Scam Alert: If you use an online classified ad, be prepared to receive offers in which someone wants to give you a certified check or money order for more than your sale price (ostensibly to cover “shipping,” “duties,” or “finder’s fees”), which you’re supposed to partially refund. This is a well-known scam. A few days later the check will turn out to be phony and the full amount – plus the money you “refunded” – will be debited from your bank account.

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Tip #5: Gather Documentation

To sell your car or truck, you’ll need the registration and title. Can’t find the title? You may have filed it in a safe or safe deposit box. Also, if your car was financed, the bank may still be holding the title. Track down those documents before you need them, because getting a duplicate registration or title takes time.

Put documents related to vehicle maintenance, repairs, or upgrades in a folder to show prospective buyers. Make sure there are no credit card or personal identification numbers on any receipts. Also, if you write off part of your vehicle expenses on your taxes, you may need to make copies for your records.

Ordering a vehicle history report is easy and affordable. It shows mileage and ownership history, any reported accidents, major repairs, and recalls. More than that, it offers peace of mind to prospective buyers.

Black hat scoop from an ex-curbstoner:

“We used to get ‘independent vehicle safety inspections’ done by a mechanic we knew. They didn’t mean much, but when they were printed up on a computer they sure looked official. As a buyer, I wouldn’t totally trust a report provided by the seller.”

Do not sign and turn over the title until you have the buyer’s money in hand. At that time, you’ll also want to make out a bill of sale, noting that the sale is “as is.” You’ll also need to file a notice of ownership transfer and release of liability to the appropriate state agency and your auto insurance company.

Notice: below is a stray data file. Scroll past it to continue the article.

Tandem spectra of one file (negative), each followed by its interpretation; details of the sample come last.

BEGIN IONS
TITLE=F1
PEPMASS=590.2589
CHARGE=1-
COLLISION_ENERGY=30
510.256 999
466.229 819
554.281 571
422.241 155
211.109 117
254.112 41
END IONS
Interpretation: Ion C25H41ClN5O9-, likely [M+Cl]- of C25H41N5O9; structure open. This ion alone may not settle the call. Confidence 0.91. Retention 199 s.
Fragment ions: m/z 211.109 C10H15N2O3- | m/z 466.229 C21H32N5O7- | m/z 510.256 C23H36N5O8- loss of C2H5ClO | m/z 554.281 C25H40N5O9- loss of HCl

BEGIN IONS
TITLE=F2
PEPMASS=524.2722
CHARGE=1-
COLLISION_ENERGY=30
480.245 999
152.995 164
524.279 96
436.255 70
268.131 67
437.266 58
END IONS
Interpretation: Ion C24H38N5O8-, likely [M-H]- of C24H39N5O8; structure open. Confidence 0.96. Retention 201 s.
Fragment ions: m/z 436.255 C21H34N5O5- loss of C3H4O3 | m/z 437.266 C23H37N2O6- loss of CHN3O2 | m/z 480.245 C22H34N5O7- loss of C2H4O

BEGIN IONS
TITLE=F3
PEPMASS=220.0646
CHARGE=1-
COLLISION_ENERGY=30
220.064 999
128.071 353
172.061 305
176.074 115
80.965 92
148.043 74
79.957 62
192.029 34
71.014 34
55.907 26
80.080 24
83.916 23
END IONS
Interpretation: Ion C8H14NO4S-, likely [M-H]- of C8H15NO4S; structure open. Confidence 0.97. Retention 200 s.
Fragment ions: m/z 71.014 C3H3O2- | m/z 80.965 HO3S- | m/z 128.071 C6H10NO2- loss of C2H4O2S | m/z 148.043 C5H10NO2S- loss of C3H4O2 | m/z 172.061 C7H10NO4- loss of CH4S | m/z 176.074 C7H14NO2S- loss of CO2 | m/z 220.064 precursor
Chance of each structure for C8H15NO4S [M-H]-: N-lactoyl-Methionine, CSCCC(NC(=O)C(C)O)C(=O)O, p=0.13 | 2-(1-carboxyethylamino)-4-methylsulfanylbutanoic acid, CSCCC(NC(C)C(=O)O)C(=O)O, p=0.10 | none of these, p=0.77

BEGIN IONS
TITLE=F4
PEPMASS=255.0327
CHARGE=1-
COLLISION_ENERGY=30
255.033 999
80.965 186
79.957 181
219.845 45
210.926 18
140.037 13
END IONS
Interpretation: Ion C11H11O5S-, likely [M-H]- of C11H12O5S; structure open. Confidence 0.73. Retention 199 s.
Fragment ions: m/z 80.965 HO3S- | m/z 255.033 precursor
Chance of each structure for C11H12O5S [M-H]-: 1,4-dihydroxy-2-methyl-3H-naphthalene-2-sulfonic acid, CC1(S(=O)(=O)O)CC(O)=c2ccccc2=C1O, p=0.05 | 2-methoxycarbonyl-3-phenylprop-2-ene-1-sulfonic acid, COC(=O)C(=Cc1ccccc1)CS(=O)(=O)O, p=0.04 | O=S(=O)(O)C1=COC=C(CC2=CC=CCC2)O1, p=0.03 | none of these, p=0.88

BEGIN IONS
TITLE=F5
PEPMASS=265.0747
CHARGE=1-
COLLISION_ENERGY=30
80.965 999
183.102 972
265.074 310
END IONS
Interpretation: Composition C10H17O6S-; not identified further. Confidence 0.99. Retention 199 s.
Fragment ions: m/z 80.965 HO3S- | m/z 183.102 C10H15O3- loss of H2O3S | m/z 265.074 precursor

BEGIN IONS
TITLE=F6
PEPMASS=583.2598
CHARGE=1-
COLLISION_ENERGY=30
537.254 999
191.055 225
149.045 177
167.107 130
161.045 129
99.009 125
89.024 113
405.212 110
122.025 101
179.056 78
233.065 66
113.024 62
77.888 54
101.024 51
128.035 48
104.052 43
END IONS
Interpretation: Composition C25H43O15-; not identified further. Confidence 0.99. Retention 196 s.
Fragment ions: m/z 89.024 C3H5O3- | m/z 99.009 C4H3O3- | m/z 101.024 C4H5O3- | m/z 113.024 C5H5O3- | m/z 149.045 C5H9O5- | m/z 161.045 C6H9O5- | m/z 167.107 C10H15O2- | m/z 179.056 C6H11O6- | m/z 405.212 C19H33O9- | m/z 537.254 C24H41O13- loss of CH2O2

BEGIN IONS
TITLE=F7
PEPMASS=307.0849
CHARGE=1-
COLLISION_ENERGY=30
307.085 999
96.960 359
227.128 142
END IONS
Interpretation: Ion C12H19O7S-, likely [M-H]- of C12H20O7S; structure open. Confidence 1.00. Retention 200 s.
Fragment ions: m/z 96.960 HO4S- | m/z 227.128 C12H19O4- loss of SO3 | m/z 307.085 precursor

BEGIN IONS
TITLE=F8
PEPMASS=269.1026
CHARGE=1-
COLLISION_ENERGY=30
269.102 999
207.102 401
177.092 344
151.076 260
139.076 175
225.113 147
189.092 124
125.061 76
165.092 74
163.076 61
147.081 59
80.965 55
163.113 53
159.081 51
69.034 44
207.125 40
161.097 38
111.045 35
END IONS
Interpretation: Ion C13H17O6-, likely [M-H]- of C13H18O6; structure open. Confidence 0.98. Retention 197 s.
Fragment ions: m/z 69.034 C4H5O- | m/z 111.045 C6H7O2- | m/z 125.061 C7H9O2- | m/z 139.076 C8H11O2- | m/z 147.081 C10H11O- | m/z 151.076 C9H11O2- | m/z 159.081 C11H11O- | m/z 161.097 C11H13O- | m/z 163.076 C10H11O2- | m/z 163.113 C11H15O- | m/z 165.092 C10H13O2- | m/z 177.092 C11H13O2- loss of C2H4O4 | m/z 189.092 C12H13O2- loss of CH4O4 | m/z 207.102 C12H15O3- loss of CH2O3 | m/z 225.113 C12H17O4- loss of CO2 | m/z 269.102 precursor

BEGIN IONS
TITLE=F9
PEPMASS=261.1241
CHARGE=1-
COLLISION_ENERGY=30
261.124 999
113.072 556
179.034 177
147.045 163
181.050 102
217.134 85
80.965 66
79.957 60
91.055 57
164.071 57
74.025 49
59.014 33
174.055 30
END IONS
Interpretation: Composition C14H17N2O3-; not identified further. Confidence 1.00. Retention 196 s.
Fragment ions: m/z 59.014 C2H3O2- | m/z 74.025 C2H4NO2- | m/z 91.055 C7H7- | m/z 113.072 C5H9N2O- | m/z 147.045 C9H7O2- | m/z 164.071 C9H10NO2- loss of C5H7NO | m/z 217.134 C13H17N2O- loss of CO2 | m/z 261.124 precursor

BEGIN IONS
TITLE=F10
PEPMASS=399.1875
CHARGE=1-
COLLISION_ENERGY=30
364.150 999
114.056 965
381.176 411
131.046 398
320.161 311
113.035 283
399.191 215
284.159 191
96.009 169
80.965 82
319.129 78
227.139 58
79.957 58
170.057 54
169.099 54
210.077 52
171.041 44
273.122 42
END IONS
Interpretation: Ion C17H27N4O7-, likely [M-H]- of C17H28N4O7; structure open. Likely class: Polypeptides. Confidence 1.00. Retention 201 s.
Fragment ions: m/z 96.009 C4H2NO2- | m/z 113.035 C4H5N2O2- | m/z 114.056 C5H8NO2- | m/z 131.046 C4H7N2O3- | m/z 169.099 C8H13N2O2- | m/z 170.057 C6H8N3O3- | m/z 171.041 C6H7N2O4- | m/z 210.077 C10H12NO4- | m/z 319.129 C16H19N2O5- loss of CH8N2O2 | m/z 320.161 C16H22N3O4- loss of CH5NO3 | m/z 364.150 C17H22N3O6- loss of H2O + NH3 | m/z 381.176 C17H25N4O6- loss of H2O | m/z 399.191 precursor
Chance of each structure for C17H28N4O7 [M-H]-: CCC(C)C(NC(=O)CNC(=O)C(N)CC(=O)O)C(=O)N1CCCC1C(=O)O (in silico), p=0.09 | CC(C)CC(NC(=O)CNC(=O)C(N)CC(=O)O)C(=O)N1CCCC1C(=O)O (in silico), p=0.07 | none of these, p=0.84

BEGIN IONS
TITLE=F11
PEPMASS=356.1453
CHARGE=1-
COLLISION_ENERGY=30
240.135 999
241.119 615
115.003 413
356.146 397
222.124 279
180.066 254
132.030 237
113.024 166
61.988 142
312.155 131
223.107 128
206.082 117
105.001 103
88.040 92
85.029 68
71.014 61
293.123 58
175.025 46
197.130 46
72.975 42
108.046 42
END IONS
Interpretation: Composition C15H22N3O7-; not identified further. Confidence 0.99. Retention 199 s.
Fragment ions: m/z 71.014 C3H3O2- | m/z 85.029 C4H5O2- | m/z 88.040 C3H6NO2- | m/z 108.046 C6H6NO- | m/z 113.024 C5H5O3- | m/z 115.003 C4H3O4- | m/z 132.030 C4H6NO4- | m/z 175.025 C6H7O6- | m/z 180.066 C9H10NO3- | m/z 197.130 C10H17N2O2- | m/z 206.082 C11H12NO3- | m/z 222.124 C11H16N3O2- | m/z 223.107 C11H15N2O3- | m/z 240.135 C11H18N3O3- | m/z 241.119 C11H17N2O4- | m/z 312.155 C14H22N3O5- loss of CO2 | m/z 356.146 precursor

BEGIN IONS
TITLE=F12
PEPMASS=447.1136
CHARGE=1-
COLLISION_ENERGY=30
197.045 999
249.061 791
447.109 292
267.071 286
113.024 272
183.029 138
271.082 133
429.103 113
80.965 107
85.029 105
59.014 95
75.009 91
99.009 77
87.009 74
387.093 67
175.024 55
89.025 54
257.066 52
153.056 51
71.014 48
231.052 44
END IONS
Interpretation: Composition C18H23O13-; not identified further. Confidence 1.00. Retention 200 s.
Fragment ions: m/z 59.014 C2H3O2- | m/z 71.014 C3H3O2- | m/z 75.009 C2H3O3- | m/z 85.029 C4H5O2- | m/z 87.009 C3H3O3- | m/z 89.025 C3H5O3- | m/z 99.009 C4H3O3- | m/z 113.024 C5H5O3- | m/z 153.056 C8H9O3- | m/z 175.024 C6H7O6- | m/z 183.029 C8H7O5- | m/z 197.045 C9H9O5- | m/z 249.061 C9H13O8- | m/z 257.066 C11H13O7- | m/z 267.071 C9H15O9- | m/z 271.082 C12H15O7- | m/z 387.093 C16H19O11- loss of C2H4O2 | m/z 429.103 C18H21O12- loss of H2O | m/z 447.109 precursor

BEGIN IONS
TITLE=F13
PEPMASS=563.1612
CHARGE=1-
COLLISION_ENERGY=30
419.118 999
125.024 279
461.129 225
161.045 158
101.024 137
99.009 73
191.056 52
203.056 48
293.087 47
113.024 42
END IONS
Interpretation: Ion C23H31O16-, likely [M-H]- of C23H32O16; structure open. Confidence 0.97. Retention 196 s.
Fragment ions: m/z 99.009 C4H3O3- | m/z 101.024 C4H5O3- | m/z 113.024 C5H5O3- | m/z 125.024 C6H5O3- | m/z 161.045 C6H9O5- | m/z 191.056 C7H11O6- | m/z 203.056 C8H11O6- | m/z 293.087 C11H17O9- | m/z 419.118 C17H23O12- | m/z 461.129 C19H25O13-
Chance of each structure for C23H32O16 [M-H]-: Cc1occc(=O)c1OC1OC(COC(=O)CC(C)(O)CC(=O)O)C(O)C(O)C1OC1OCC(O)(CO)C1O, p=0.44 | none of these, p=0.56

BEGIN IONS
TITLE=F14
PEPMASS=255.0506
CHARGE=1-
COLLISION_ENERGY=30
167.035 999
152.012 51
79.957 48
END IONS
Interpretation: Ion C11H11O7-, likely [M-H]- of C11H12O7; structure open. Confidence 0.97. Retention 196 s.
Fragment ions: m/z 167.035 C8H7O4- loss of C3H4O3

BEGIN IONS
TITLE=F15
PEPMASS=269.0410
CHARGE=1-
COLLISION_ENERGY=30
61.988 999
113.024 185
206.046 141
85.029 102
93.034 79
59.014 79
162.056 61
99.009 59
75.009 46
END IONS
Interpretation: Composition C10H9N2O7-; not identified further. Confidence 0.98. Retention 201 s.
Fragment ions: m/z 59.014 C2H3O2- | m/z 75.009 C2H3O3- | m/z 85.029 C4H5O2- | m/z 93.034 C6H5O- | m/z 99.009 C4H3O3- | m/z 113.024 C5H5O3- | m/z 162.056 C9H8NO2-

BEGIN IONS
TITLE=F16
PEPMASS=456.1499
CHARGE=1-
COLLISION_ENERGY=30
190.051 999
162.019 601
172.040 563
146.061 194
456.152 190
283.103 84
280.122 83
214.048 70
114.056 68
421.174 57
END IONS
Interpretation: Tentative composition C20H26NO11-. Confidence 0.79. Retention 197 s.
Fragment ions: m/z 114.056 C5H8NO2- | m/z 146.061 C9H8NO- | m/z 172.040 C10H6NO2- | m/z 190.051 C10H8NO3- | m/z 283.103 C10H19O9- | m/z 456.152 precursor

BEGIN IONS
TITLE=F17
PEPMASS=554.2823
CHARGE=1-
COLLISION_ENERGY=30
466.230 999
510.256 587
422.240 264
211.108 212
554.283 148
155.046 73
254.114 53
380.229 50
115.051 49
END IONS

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Tip #6: Make a Clean Break

Clear your personal records from the glove box and other storage compartments. Also, check under the seats and floor mats for any stray credit card receipts.

If you have a “secret” stash in your car, perhaps some emergency cash or a house key tucked away, remember to dig it out.

Inside tip from an ex-curbstoner:

“Every time we got a vehicle to sell, we’d go through it looking for ‘extras.’ It was like an Easter egg hunt! The most common hiding places were in the spare tire compartment or cover, jack compartment, fuse box, ashtray, seat pockets, under the bumpers, under seat covers or folding seat cushions, under floor mats, under the dashboard or center console, and inside any in-car tool kit or first aid kit.”

Finally, clear all your personal information from any computerized navigation or in-car data system. You don’t want to give a stranger all your phone contacts or directions to your bank.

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There are two very important distinctions between curbstoners and you, acting as a private party seller.

First, your car is legally registered in your name. Most curbstoners don't bother to register the cars they sell. Instead, they quickly flip their vehicle purchases so the title transfers from the previous owner to the new owner, skipping the curbstoner.

Second, you probably have only one or two cars to sell. A typical curbstoner, being an unlicensed dealer, sells several cars a month, every month, all year long.

Curbstoners pretend to be private parties, but they're not. They're unlicensed businesses, making a profit with no accountability, regulation, or recourse for their customers.

Can You Detect Collision Damage?

stop-curbstoning-collision-field-guide

Uncover the tell-tale signs of collision damage with this free field guide from Stop Curbstoning.